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Using a Roth 401k Even With Higher Income

| April 08, 2017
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Many traditional 401k's in recent years have started to add another option: the Roth 401k.  Did you know that there is no income limit on contributions or conversions to Roth 401k's?

 

Some plans now offer an automated Roth Conversion for any after tax contributions made to your 401k.  This could be a very valuable feature?

 

Explanation:

When you participate in your 401k plan, you elect a percentage of your income to be deposited into the 401k.  When the percentage you have elected to contribute exceeds $18,000 per year (or $24,000 if you are over age 50), remaining deposits are made after tax.  After tax contributions can be moved into the Roth 401k with "minimal or no tax consequences"***.  Further, there is no income limit to making contributions or conversions to a Roth 401k.  The advantage of the Roth 401k is that it grows tax free, whereas the traditional 401k grows tax deferred.

 

Here is an example:

Let’s say that your annual income is $150,000 and you have elected to contribute 15% of your pay to the traditional 401k.  There are several advantages of this:

  1. You are saving money for retirement
  2. Your employer might match a portion of your contribution (the match is not included in the $18,000/$24,000 limit)
  3. You have reduced your taxable compensation by the amount of your contribution up to the $18,000/$24,000 limit

 

So in our example:

$150,000 in annual pay x 15% contribution = $22,500 deposited and potentially matched into the 401k

 

However, if you are under age 50, the IRS limits 401k deposits that reduce your taxable income to $18,000 per year.

 

This means that your remaining contribution of $22,500 - $18,000 = $4,500 is made after tax.  Said differently, you only get to reduce your taxable income by up to $18,000 by making 401k contributions (not including match) according to current IRS rules if you are under age 50.  So the $4,500 over the contribution limit is still considered taxable income even though you are depositing these dollars in your 401k.

 

Because this $4,500 deposit is after tax money, it can be moved to the Roth 401k if your employer offers one with no transaction costs and “minimal to no tax consequences”***.  Again, there is no income limit to making Roth 401k contributions or conversions.  So even if you have a very high income, you can still contribute or convert to a Roth 401k.  This is a huge advantage to you because the money in your Roth 401k is never taxed under current tax rules.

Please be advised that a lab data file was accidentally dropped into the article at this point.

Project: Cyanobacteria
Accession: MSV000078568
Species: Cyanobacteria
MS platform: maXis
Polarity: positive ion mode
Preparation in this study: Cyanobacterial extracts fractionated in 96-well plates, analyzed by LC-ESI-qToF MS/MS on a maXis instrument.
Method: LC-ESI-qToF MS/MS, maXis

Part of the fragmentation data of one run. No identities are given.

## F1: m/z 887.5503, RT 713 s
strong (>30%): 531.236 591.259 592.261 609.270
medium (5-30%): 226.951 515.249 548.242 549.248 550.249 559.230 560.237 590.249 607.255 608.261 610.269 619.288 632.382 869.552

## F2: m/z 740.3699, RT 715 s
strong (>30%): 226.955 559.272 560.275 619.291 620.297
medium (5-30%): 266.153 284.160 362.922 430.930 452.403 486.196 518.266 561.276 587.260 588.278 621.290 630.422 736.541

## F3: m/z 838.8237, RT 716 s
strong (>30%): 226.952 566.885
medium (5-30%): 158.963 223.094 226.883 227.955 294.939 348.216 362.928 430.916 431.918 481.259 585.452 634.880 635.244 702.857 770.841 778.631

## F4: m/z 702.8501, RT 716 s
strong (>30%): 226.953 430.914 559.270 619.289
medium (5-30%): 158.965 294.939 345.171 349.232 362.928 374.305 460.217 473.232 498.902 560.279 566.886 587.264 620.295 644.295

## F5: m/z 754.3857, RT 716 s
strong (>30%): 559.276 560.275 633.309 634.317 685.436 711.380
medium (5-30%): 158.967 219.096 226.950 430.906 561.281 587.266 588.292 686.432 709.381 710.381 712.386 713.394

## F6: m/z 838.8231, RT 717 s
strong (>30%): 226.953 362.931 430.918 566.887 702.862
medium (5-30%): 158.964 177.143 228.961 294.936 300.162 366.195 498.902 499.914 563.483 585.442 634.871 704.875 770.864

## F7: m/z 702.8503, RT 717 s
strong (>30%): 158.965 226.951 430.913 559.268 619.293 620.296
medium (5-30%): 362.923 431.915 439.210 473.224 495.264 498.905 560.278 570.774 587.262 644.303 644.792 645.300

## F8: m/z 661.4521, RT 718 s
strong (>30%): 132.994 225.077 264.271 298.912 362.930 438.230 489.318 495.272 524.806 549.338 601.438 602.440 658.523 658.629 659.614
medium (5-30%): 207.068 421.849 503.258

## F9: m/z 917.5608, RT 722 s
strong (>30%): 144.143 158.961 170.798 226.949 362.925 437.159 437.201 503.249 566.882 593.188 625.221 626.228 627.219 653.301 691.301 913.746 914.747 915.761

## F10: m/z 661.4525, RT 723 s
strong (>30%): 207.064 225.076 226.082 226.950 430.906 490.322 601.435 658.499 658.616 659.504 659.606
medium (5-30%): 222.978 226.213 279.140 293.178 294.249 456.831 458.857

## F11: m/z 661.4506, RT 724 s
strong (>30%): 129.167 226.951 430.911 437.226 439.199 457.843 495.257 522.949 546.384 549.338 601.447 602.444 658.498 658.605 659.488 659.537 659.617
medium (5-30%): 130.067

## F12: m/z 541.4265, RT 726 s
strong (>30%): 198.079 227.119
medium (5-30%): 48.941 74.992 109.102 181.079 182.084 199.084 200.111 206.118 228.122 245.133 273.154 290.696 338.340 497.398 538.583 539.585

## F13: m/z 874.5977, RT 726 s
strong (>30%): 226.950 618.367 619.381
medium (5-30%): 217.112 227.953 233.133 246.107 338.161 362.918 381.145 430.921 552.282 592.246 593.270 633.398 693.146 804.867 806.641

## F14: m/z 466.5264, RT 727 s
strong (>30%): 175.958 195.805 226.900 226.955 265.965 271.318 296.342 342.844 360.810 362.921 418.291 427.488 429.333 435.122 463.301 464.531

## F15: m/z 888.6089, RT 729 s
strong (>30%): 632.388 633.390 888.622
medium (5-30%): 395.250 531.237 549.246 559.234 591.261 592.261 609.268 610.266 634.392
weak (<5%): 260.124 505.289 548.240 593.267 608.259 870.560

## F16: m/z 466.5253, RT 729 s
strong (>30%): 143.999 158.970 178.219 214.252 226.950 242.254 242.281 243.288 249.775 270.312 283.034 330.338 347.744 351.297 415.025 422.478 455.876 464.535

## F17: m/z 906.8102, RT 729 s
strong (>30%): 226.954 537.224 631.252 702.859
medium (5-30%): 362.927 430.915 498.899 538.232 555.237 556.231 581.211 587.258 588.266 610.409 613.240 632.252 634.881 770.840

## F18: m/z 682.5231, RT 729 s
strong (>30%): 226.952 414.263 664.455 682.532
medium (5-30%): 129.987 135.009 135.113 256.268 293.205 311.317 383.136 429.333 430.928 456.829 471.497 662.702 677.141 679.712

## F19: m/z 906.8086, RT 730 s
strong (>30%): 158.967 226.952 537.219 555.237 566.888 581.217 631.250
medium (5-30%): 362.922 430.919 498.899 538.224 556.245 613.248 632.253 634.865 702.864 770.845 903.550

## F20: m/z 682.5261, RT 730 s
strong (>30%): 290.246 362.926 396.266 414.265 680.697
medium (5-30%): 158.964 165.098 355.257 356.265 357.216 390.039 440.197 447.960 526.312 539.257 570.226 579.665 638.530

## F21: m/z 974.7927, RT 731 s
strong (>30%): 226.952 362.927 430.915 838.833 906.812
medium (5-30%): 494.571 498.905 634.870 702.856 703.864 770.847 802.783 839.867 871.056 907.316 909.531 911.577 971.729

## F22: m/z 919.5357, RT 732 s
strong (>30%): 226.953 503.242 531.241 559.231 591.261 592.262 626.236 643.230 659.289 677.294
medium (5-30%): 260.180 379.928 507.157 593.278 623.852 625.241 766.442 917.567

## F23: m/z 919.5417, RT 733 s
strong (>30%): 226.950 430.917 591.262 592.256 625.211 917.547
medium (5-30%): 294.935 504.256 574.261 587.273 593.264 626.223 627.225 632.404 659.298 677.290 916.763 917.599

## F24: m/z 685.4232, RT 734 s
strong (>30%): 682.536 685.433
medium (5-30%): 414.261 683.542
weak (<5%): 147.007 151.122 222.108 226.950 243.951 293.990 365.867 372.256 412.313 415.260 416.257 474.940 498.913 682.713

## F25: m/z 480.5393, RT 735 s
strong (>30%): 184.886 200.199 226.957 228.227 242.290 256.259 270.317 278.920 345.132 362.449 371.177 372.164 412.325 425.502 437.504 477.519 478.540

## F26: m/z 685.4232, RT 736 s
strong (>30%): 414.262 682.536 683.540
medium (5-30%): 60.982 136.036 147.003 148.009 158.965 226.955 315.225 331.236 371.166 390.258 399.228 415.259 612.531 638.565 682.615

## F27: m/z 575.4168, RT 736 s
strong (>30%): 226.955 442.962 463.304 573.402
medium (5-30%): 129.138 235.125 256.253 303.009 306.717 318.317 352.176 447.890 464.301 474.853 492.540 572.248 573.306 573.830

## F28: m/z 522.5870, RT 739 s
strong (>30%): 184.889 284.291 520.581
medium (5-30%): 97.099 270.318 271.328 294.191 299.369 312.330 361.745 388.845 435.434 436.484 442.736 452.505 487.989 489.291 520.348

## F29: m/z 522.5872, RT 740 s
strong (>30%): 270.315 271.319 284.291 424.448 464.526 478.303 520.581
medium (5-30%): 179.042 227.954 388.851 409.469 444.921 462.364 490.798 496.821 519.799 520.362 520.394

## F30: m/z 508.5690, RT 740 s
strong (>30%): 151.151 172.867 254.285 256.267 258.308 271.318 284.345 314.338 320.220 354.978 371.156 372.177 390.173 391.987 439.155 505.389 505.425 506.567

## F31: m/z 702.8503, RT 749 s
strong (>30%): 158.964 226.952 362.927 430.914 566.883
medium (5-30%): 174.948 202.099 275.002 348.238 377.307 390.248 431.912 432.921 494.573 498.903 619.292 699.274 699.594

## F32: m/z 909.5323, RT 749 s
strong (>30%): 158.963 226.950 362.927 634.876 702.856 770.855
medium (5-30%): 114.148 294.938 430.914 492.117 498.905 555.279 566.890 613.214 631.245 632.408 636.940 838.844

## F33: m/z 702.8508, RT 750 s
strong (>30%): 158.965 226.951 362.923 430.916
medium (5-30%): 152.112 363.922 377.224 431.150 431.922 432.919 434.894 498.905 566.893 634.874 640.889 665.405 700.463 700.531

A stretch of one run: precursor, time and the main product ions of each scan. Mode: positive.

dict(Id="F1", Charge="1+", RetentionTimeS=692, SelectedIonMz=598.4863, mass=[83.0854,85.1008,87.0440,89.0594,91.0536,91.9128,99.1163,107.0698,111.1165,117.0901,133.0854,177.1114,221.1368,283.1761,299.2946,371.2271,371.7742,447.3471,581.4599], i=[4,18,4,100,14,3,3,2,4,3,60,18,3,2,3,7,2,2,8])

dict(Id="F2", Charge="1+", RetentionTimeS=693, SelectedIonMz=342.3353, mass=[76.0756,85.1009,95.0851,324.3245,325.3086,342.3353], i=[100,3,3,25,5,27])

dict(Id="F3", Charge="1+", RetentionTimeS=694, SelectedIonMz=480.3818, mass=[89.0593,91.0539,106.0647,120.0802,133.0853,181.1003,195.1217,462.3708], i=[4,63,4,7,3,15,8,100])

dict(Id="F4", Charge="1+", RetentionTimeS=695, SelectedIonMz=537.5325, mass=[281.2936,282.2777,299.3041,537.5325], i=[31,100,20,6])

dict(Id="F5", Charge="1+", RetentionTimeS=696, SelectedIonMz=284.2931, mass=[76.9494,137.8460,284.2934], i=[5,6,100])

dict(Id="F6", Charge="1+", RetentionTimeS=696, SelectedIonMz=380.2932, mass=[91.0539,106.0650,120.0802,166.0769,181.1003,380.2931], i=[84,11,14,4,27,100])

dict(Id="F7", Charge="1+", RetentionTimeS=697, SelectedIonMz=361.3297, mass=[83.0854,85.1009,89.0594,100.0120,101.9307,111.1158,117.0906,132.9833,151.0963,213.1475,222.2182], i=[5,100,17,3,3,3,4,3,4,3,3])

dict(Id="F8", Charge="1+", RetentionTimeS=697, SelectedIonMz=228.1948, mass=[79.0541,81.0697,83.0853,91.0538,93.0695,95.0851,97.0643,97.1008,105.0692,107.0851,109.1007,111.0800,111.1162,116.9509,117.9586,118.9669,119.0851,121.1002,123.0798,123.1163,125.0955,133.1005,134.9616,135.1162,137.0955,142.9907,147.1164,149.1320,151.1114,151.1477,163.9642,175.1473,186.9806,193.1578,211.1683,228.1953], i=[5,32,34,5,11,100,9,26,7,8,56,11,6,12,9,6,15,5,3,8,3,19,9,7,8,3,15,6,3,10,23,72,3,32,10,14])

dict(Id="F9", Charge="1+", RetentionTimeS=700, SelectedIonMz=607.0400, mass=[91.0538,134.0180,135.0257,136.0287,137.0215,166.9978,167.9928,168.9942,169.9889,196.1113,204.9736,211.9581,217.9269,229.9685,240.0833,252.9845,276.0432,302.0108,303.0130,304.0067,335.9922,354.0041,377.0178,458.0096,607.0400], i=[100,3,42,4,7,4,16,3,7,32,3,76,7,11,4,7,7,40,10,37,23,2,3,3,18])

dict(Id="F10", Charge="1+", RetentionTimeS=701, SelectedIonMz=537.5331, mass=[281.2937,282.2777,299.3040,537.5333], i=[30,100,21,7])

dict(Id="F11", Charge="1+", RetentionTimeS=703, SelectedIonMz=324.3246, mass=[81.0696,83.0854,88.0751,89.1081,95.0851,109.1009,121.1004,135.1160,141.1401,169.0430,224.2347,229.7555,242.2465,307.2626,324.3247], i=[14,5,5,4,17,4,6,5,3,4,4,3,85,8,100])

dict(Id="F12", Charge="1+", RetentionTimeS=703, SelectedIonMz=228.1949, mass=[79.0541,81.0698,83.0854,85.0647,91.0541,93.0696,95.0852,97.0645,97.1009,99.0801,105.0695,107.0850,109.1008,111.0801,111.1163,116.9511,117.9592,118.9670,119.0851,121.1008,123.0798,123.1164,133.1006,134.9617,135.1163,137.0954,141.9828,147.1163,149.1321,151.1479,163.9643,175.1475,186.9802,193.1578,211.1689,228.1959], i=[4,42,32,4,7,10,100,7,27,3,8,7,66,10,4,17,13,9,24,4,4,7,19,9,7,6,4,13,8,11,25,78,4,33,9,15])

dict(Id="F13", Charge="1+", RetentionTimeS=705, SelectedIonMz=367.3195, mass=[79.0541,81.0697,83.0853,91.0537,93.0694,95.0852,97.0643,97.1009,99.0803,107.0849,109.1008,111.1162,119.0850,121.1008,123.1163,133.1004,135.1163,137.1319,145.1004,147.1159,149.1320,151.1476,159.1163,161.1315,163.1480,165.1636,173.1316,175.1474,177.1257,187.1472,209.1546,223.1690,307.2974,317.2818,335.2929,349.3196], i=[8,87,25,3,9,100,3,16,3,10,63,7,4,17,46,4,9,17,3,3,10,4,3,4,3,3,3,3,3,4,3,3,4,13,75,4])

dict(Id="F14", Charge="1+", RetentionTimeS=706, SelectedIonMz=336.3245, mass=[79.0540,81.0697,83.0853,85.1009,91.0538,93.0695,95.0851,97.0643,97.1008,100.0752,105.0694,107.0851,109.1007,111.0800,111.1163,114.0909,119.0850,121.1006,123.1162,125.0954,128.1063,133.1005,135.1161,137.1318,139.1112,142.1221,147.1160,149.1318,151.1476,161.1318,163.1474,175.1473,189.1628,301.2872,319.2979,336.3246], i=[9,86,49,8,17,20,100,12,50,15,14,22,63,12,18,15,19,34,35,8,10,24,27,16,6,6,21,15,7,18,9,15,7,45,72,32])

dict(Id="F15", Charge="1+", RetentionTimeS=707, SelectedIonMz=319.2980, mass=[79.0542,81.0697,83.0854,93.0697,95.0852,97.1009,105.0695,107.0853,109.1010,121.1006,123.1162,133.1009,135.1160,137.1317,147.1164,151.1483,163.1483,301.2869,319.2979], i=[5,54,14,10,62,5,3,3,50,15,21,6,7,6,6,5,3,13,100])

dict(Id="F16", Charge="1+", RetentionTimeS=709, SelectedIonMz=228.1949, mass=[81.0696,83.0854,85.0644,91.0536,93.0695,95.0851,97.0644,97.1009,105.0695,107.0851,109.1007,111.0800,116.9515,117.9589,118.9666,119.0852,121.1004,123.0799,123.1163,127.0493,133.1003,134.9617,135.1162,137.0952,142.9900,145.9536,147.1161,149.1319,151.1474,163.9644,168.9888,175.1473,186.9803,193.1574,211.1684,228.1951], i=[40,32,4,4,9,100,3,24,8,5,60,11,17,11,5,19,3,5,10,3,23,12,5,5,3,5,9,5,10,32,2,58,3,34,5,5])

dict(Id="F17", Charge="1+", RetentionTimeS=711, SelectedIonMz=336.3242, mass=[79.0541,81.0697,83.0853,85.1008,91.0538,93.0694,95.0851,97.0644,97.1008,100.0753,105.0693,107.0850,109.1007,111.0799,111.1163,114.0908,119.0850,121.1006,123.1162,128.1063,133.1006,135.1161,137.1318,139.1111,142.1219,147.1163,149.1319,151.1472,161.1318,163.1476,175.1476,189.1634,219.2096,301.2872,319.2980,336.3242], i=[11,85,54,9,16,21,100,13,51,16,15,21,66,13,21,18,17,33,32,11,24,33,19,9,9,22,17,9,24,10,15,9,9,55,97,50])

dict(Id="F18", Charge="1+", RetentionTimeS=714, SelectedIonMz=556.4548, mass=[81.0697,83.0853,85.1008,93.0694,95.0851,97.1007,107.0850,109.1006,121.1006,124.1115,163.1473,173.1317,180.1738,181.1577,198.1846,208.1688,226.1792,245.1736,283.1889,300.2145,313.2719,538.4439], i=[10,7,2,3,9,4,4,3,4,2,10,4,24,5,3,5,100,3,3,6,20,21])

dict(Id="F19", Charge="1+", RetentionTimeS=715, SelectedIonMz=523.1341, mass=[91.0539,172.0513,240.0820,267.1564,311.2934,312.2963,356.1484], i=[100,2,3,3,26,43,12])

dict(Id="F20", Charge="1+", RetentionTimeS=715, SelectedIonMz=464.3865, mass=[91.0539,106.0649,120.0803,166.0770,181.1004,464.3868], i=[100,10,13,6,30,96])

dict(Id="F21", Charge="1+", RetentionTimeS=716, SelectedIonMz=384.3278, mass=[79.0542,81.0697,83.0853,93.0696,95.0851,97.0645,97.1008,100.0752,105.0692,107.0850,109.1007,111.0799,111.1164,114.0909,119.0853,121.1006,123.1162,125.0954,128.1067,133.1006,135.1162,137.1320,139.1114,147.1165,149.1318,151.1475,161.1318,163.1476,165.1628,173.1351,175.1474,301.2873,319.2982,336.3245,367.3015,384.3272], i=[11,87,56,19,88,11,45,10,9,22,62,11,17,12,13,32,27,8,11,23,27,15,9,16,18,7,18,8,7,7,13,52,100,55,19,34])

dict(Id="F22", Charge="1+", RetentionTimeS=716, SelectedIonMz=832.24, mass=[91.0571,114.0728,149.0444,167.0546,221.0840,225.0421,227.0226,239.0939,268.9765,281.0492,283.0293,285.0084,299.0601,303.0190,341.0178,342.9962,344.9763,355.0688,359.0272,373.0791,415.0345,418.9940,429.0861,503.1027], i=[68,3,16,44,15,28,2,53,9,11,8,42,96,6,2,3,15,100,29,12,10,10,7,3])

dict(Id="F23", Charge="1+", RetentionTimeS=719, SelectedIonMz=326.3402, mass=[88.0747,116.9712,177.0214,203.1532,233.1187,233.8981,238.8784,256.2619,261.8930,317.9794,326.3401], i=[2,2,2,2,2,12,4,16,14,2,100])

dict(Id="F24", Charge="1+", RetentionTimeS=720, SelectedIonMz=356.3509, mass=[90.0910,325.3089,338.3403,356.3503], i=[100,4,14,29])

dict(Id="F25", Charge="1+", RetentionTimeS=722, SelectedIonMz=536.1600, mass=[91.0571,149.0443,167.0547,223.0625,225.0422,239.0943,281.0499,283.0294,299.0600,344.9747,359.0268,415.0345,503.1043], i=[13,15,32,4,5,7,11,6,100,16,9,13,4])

Fast forward to retirement, let’s say that you have managed to save:

$500,000 in your traditional 401k, plus an additional $100,000 in your Roth 401k.  As you withdraw money from the traditional 401k for income in retirement, the entire $500,000 pretax balance is taxable as income.  However, the entire Roth 401k balance of $100,000 is completely tax free under current IRS rules as long as it is a qualified withdrawal (over age 59 ½ and held for at least 5 years).

 

***I’ve mentioned a couple of times that converting after tax deposits from your traditional 401k to your Roth 401k means “minimal to no taxes” on the converted amount. Why the words “minimal to no taxes”?  In the example above, we see a $22,500 deposit into the 401k throughout the year with a pretax limit of $18,000 per year.  This means $4,500 is after tax dollars that could be converted to the Roth 401k.  Let’s say that in our example the $4,500 sits in the traditional 401k for a year, this money grows to $5,000 during that year, and then the entire $5,000 gets converted to the Roth 401k.  Please note that the growth, in this case $500, is considered taxable income ($5,000 conversion amount - $4,500 after tax contribution = $500 growth).  So by converting after tax dollars to Roth 401k quickly, any taxable growth may be minimized. 

 

Another way of handling this would be to adjust your contribution percentage.  For example, contributing 12% of the $150,000 salary to traditional 401k = $18,000 and then contributing the remaining 3% directly to Roth 401k accomplishes the same thing as before without having to worry about a small tax consequence.

 

If you have questions about whether you are making the most of your 401k contribution strategy, please contact me and we can review your situation specifically.

 

Here is a handy chart from the IRS web site that compares Roth 401k’s, Roth IRA’s, and Traditional 401k’s.

 

 All investing involves risk, including the possible loss of principal. There is no assurance that any investment strategy will be successful. Past performance is not an indication or guarantee of future results. For a comprehensive review of your personal situation, always consult with a tax or legal advisor.  Neither Cetera Advisor Networks LLC nor any of its representatives may give legal or tax advice.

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